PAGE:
The popularity of the hobby has been increasing in a BIG way over the last decade and it’s core consumer base is HARD CORE. The problem for many industries post-COVID will be that consumers who lost their jobs will be tight on money, but hobby-gaming is one of the best individual – and family entertainment values around on a dollar-for-dollar basis, so I don’t think it’ll take as hard a hit as movie theaters or restaurants. Streaming services are starting to overtake it in terms of dollar-for-dollar value but I think after COVID people are going to be really effing sick of screen time and want to hold physical things in their hands (like books and dice) and be face-to-face; that could be VERY good for the hobby.
In terms of what’s important to Steve Bean Games – design challenges, inspiration and most recently playability – I’m interested to see what the cultural impact of COVID has on the creative direction of gaming in general and RPGing in particular.
Will there be more direct references to plagues in story lines? Probably, but there will be more subtle influences on story lines as well and I’m curious to see what they are.
This has made me want to dig out one of my old notebooks and get back to work on a DCC module I sketched out where the party gets magically transported into the body of a king, Fantastic Voyage-style, in an effort to determine the cause of an illness that has incapacitated him and try to heal him where all other efforts have failed. I originally outlined that adventure when I was sick in bed with Montezuma’s Revenge on a vacation in Belize in 2017. I pitched it to Joseph Goodman when I got home and he passed on it, but maybe now would be a good time to re-pitch? (I hope that’s not too much like “ambulance chasing…?”)
What are you working on next?
I’m VERY excited about my current project. It’s a new RPG called Wizard Realms. The mechanics are a hybrid of what I think are all the parts of from PbtA and FitD selected to support the concept and gaming experience, which I think people will be enthusiastic about.
Like every SBG project, this was driven by my “paired imperatives”: a gaming design challenge standing in the way of the existence of game that I want to play. My design goals for Wizard Realms are: a game that centered on wizards and wizardry where magic is flexible, powerful and epic.
If you’re like me you grew up always wanting to play a wizard. It took real commitment to do that with the RPGs of the 80s – poor armor, low hit points and one or two spells were the order of the day. Cast at the right moment, your PC’s spells were usually the difference between party success and failure, but it meant that your PC had one or maybe two moments in the spotlight and spent the rest of the session hiding behind a fighter, throwing daggers – something you can’t imagine Gandalf, John Constantine or Harry Potter being relegated to doing.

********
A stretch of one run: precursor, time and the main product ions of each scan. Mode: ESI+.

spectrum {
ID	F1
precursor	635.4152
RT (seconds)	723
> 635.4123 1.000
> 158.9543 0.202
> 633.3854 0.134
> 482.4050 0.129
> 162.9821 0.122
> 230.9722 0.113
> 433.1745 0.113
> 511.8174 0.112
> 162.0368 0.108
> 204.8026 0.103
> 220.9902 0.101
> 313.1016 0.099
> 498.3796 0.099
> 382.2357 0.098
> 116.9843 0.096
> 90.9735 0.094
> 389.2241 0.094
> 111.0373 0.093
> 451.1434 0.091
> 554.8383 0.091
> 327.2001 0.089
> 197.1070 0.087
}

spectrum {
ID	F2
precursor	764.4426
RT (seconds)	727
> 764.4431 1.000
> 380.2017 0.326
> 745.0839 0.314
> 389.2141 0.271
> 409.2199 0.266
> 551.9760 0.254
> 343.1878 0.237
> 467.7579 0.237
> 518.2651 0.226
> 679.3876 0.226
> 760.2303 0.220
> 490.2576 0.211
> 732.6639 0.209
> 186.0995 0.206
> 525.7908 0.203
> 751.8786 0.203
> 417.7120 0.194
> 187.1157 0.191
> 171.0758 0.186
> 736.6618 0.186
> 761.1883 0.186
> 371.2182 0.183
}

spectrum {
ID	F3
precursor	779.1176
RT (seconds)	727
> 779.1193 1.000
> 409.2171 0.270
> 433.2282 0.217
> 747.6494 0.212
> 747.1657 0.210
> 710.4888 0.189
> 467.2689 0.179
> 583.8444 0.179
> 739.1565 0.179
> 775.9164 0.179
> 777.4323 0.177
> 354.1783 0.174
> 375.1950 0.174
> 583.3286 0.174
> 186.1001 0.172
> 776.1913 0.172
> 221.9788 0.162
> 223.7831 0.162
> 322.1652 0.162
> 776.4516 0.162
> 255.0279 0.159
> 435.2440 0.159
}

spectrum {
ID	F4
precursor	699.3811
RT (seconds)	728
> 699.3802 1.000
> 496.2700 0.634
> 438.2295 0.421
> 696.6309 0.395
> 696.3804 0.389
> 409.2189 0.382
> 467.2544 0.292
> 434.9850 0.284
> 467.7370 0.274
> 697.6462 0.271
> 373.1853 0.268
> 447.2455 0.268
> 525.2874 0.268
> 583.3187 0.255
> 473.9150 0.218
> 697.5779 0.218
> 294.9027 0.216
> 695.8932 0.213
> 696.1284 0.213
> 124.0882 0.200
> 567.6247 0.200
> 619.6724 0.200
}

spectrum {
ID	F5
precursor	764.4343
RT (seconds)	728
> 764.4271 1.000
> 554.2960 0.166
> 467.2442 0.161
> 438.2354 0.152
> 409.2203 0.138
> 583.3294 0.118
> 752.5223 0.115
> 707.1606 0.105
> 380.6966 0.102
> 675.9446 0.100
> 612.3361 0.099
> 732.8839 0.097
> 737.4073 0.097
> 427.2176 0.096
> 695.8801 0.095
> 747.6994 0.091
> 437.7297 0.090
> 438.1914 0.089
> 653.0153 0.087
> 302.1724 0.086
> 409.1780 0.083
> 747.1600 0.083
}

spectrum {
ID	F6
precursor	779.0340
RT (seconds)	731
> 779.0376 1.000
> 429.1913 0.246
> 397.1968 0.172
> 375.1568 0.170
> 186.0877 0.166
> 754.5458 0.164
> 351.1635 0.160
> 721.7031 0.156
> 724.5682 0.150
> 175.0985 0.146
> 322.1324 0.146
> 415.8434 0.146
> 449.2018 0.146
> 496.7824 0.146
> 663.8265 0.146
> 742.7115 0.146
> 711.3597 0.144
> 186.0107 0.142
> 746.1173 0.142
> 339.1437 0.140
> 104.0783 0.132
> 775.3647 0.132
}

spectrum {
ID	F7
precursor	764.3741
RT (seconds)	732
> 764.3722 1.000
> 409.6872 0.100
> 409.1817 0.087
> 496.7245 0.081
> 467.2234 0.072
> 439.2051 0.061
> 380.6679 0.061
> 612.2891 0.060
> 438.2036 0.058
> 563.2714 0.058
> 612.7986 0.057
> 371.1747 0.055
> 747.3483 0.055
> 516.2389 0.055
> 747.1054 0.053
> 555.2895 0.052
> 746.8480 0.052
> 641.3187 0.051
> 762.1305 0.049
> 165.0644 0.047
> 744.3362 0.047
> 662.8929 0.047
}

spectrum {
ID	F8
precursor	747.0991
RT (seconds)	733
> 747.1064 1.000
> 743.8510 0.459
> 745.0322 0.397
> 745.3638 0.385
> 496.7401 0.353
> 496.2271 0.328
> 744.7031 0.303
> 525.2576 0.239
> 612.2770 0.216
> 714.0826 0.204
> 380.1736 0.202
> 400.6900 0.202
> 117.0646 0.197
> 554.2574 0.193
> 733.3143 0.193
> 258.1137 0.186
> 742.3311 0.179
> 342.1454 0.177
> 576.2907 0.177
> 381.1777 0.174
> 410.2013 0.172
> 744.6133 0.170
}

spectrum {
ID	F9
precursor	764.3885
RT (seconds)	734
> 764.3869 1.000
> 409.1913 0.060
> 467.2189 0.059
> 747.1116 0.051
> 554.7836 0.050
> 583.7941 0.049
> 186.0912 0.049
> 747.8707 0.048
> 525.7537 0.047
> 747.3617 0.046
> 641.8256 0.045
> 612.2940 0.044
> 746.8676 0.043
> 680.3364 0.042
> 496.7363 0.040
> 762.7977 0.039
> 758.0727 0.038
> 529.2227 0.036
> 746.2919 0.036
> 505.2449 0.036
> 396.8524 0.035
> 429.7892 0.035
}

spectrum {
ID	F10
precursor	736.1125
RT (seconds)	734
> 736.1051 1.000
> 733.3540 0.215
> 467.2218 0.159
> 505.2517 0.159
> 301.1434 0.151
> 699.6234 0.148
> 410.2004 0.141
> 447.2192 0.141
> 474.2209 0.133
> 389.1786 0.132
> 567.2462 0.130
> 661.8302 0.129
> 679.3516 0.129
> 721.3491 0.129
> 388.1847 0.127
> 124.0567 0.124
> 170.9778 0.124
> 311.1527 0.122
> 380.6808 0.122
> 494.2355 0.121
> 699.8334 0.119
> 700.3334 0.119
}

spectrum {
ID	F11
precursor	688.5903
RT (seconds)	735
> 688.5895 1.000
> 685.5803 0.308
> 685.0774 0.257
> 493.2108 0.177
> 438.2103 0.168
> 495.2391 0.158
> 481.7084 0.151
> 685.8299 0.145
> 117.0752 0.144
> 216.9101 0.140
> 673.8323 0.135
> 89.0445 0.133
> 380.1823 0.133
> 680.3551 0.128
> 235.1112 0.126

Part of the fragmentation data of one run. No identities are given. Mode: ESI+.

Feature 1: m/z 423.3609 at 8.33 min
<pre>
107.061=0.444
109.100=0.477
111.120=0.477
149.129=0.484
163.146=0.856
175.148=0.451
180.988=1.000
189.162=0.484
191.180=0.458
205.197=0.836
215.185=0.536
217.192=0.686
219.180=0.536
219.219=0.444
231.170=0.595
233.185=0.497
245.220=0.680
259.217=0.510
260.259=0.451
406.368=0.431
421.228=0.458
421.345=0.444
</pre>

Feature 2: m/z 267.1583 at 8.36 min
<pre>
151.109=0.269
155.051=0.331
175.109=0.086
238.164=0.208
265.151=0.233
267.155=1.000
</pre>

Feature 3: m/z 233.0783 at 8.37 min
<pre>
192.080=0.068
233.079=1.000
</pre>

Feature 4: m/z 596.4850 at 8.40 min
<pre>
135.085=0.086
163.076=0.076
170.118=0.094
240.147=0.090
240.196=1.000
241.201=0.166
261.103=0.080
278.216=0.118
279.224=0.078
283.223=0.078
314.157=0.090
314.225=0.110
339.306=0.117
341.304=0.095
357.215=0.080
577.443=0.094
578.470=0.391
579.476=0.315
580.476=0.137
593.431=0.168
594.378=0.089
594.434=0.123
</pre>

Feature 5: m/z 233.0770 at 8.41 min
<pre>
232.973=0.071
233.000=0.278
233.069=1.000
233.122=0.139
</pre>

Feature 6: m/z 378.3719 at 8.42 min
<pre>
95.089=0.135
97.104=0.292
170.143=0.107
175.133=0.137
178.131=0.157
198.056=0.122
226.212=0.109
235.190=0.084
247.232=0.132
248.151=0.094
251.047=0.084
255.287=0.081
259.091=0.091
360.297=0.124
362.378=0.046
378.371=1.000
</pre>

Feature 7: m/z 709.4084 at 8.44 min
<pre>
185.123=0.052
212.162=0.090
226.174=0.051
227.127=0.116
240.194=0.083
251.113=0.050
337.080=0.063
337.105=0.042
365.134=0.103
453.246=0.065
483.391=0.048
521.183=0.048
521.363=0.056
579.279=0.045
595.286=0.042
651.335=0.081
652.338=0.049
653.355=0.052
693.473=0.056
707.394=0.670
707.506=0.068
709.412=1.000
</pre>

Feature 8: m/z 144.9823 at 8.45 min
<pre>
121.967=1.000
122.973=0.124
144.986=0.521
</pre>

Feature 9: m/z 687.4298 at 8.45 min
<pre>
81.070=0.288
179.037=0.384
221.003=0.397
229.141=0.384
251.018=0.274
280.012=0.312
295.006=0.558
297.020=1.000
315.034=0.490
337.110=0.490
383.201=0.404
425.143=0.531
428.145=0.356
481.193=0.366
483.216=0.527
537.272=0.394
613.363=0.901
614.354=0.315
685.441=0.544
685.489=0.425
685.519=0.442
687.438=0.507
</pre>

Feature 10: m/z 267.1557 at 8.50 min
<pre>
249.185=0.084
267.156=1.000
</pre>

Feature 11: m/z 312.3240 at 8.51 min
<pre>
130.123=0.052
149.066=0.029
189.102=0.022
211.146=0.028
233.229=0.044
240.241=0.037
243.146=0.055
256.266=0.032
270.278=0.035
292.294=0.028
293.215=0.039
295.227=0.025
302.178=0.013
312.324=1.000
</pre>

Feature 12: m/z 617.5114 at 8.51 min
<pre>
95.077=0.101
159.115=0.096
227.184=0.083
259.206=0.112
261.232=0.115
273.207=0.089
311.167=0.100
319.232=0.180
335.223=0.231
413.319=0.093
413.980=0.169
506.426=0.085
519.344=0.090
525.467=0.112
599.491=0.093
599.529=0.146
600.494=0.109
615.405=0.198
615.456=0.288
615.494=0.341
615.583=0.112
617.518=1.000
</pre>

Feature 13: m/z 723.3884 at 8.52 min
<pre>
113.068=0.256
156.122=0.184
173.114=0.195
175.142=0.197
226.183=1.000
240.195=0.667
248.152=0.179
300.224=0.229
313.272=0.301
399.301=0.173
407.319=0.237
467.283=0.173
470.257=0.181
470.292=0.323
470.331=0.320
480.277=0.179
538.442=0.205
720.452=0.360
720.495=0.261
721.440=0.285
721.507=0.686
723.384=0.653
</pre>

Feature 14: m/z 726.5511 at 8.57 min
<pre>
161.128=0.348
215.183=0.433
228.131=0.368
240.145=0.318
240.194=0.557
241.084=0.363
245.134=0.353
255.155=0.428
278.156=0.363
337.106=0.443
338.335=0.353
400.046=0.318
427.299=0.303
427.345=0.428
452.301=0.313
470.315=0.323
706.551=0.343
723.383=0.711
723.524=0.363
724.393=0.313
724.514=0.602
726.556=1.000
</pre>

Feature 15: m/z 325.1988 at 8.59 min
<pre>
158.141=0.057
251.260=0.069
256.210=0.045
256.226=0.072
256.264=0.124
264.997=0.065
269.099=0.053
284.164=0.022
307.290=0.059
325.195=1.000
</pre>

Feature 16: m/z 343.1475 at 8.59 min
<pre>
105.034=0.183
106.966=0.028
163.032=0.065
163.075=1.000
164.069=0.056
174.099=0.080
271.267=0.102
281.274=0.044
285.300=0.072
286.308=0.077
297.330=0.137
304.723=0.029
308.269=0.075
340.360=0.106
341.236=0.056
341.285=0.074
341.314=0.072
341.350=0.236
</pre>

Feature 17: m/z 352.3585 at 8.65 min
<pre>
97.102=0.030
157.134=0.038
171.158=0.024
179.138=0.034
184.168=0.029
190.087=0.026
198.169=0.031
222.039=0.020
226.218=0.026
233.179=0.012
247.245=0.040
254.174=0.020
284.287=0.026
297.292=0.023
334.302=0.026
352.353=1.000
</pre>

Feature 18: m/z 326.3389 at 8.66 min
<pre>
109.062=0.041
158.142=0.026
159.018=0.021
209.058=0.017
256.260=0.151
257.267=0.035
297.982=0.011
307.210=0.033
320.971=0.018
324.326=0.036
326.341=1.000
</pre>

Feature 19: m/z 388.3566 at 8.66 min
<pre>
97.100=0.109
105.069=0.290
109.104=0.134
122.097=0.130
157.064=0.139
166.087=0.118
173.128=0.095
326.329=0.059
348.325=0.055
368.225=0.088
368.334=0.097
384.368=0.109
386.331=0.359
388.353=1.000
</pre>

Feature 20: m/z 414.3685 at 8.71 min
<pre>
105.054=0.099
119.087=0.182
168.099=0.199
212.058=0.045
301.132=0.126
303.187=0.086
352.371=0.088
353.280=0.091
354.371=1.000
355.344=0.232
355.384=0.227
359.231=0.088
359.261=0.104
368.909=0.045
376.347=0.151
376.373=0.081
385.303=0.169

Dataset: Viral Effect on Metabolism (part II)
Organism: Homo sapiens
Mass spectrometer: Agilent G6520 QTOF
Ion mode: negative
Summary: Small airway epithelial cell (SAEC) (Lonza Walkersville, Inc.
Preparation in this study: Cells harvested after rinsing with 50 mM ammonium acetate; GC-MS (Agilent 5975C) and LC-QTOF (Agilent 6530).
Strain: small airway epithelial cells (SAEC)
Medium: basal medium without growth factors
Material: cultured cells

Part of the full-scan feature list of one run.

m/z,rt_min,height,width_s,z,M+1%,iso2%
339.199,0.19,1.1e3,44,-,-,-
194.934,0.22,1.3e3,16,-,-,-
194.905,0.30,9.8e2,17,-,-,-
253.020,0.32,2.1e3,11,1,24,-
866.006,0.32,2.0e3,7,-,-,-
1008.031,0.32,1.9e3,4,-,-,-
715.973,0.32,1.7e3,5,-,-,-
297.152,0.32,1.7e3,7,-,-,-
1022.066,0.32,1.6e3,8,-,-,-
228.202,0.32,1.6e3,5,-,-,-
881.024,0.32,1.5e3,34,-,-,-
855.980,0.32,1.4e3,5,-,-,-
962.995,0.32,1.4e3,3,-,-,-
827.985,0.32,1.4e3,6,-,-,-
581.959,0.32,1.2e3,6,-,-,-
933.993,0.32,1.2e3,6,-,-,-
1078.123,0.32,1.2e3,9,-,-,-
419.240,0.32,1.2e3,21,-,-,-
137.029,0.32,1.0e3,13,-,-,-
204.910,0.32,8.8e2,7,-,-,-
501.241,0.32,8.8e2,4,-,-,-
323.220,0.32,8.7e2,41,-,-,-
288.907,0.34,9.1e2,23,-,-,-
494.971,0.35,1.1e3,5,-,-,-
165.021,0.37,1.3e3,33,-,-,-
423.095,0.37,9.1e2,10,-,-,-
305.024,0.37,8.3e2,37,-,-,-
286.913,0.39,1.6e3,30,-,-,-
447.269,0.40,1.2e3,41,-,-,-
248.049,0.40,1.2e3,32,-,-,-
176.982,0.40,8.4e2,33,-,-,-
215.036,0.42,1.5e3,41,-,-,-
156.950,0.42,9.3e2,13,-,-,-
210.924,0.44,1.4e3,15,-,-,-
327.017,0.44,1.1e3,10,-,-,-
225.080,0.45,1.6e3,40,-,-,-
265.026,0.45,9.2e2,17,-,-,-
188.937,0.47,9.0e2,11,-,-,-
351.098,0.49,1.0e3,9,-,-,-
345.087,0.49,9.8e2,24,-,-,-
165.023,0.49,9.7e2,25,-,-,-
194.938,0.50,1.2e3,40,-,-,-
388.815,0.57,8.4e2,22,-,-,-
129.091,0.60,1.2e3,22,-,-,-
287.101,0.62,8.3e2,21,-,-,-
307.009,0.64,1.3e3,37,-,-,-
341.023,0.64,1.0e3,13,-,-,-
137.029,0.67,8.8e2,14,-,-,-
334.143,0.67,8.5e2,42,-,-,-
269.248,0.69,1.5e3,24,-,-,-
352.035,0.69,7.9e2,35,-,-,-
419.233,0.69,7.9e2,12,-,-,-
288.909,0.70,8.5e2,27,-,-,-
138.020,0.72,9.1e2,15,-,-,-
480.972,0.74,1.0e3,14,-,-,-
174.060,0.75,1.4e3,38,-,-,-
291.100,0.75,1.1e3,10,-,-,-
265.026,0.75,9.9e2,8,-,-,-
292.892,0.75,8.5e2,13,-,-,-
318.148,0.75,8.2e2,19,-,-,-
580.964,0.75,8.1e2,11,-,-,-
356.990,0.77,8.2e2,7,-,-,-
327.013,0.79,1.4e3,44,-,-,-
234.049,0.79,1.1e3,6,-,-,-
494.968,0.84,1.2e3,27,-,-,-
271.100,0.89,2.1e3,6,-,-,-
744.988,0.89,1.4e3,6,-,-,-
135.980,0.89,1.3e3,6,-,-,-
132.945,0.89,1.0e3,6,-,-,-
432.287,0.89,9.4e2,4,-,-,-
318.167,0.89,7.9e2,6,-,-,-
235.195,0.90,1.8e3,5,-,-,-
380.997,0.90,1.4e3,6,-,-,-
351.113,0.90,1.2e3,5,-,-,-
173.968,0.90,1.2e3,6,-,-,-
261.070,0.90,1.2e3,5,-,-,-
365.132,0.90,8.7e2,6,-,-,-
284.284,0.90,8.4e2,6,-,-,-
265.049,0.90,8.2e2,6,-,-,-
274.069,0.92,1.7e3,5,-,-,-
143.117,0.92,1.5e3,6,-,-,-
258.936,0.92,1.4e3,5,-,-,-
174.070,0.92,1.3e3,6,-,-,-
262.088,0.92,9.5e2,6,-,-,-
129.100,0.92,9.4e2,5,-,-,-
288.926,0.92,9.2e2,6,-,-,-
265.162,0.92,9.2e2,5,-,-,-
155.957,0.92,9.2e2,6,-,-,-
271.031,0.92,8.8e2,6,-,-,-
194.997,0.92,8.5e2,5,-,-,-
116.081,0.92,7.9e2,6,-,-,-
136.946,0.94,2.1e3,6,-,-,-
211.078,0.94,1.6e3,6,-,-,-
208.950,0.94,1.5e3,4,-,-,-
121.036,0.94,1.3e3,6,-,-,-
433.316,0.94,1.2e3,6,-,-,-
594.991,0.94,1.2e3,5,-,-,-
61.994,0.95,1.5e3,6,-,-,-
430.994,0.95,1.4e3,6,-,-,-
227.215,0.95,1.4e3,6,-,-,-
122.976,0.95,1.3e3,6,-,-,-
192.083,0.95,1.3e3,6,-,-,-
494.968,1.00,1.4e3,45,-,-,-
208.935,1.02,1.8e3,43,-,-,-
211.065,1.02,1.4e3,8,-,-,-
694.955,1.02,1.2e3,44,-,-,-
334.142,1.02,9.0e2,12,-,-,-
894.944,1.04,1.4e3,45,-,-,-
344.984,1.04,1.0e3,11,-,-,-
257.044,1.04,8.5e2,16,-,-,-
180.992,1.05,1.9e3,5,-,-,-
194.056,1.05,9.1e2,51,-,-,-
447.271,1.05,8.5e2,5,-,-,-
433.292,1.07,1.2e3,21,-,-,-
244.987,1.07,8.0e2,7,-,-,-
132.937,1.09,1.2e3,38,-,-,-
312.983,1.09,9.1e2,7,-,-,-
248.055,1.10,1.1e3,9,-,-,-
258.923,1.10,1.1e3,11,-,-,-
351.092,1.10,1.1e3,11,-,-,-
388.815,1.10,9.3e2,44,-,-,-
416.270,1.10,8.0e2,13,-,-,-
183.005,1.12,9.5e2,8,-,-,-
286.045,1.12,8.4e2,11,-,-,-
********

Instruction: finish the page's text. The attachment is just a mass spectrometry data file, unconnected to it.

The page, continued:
Later games like 4E equalized the playing field in terms of PC power, but at the cost of offering magic systems that didn’t feel “magical” because everything was combat focused and the combat systems were more like minis skirmish games than RPGs. The creative use of spells that were the hallmark of a great RPGer playing a wizard in the early days had been sacrificed.
I intend for Wizard Realms is play like the way a Dr. Strange comic book reads. The magic system is going to be distinctly NOT Vancinan and completely open (think Ars Magica with narrativist mechanics replacing the “crunch”) – as a tool to face the challenges in the story, your wizard’s magic will have will be potent and flexible.
The setting is going to be completely cross-genre:techno wizards with laser gun “wands” will adventure alongside alien psions and Elminster clones alike. Every PC wizard will be the archmage of her own realm and in that realm her power level is epic – I mean mountain-exploding- , rain-of-fire-level epic.
In her own realm, a wizard PC will be more powerful than the other PCs, giving her the spotlight. When the action moves to another PC’s realm the spotlight will swing to that PC and when the PCs, who are all members of a “regional” wizards council, venture into the “meta-realms” they will share the spotlight equally, forced to cooperate to defeat opponents powerful enough to threaten one or more of their realms.
The realms will provide opportunities for domain management and domain play and I’m borrowing the PC-NPC-PC triangle story driver from Apocalypse World and adapting it into a PC/Realm-Demigod Patron-PC/Realm triangle thing to create some competing interests between the PCs to create some narrative tension with their roles as co-members of a wizards’ council with a duty to protect all the realms in their region.
Steve Bean Games
- Steve Bean Games’ website.
- Steve Bean Games on Facebook.
- Steve Bean Games on Twitter.
- Steve Bean Games on DriveThruRPG.
Latest Steve Bean Games products
Over at DriveThruRPG and Goodman Games, we can see what Steve Bean Games’ most recent publications are.
- 1st March, 2020: In the Shadow of the Ruby Tri-Septicon: A Free Dungeon World Tribute to Rush Lyricist & Drummer Neil Peart.
- 23rd October, 2018: Slave-Drones of the Fantas-Ti-Plex (DCC).
- On Goodman Games: Shade Hunter: A 2nd Level Adventure for Nowhere City Nights.
- On Goodman Games: Dungeon Crawl Classics: The Black Heart of Thakulon the Undying (2018 Gen Con Program Guide) .
- On Goodman Games: Dungeon Crawl Classics #91.2: Lairs of Lost Agharta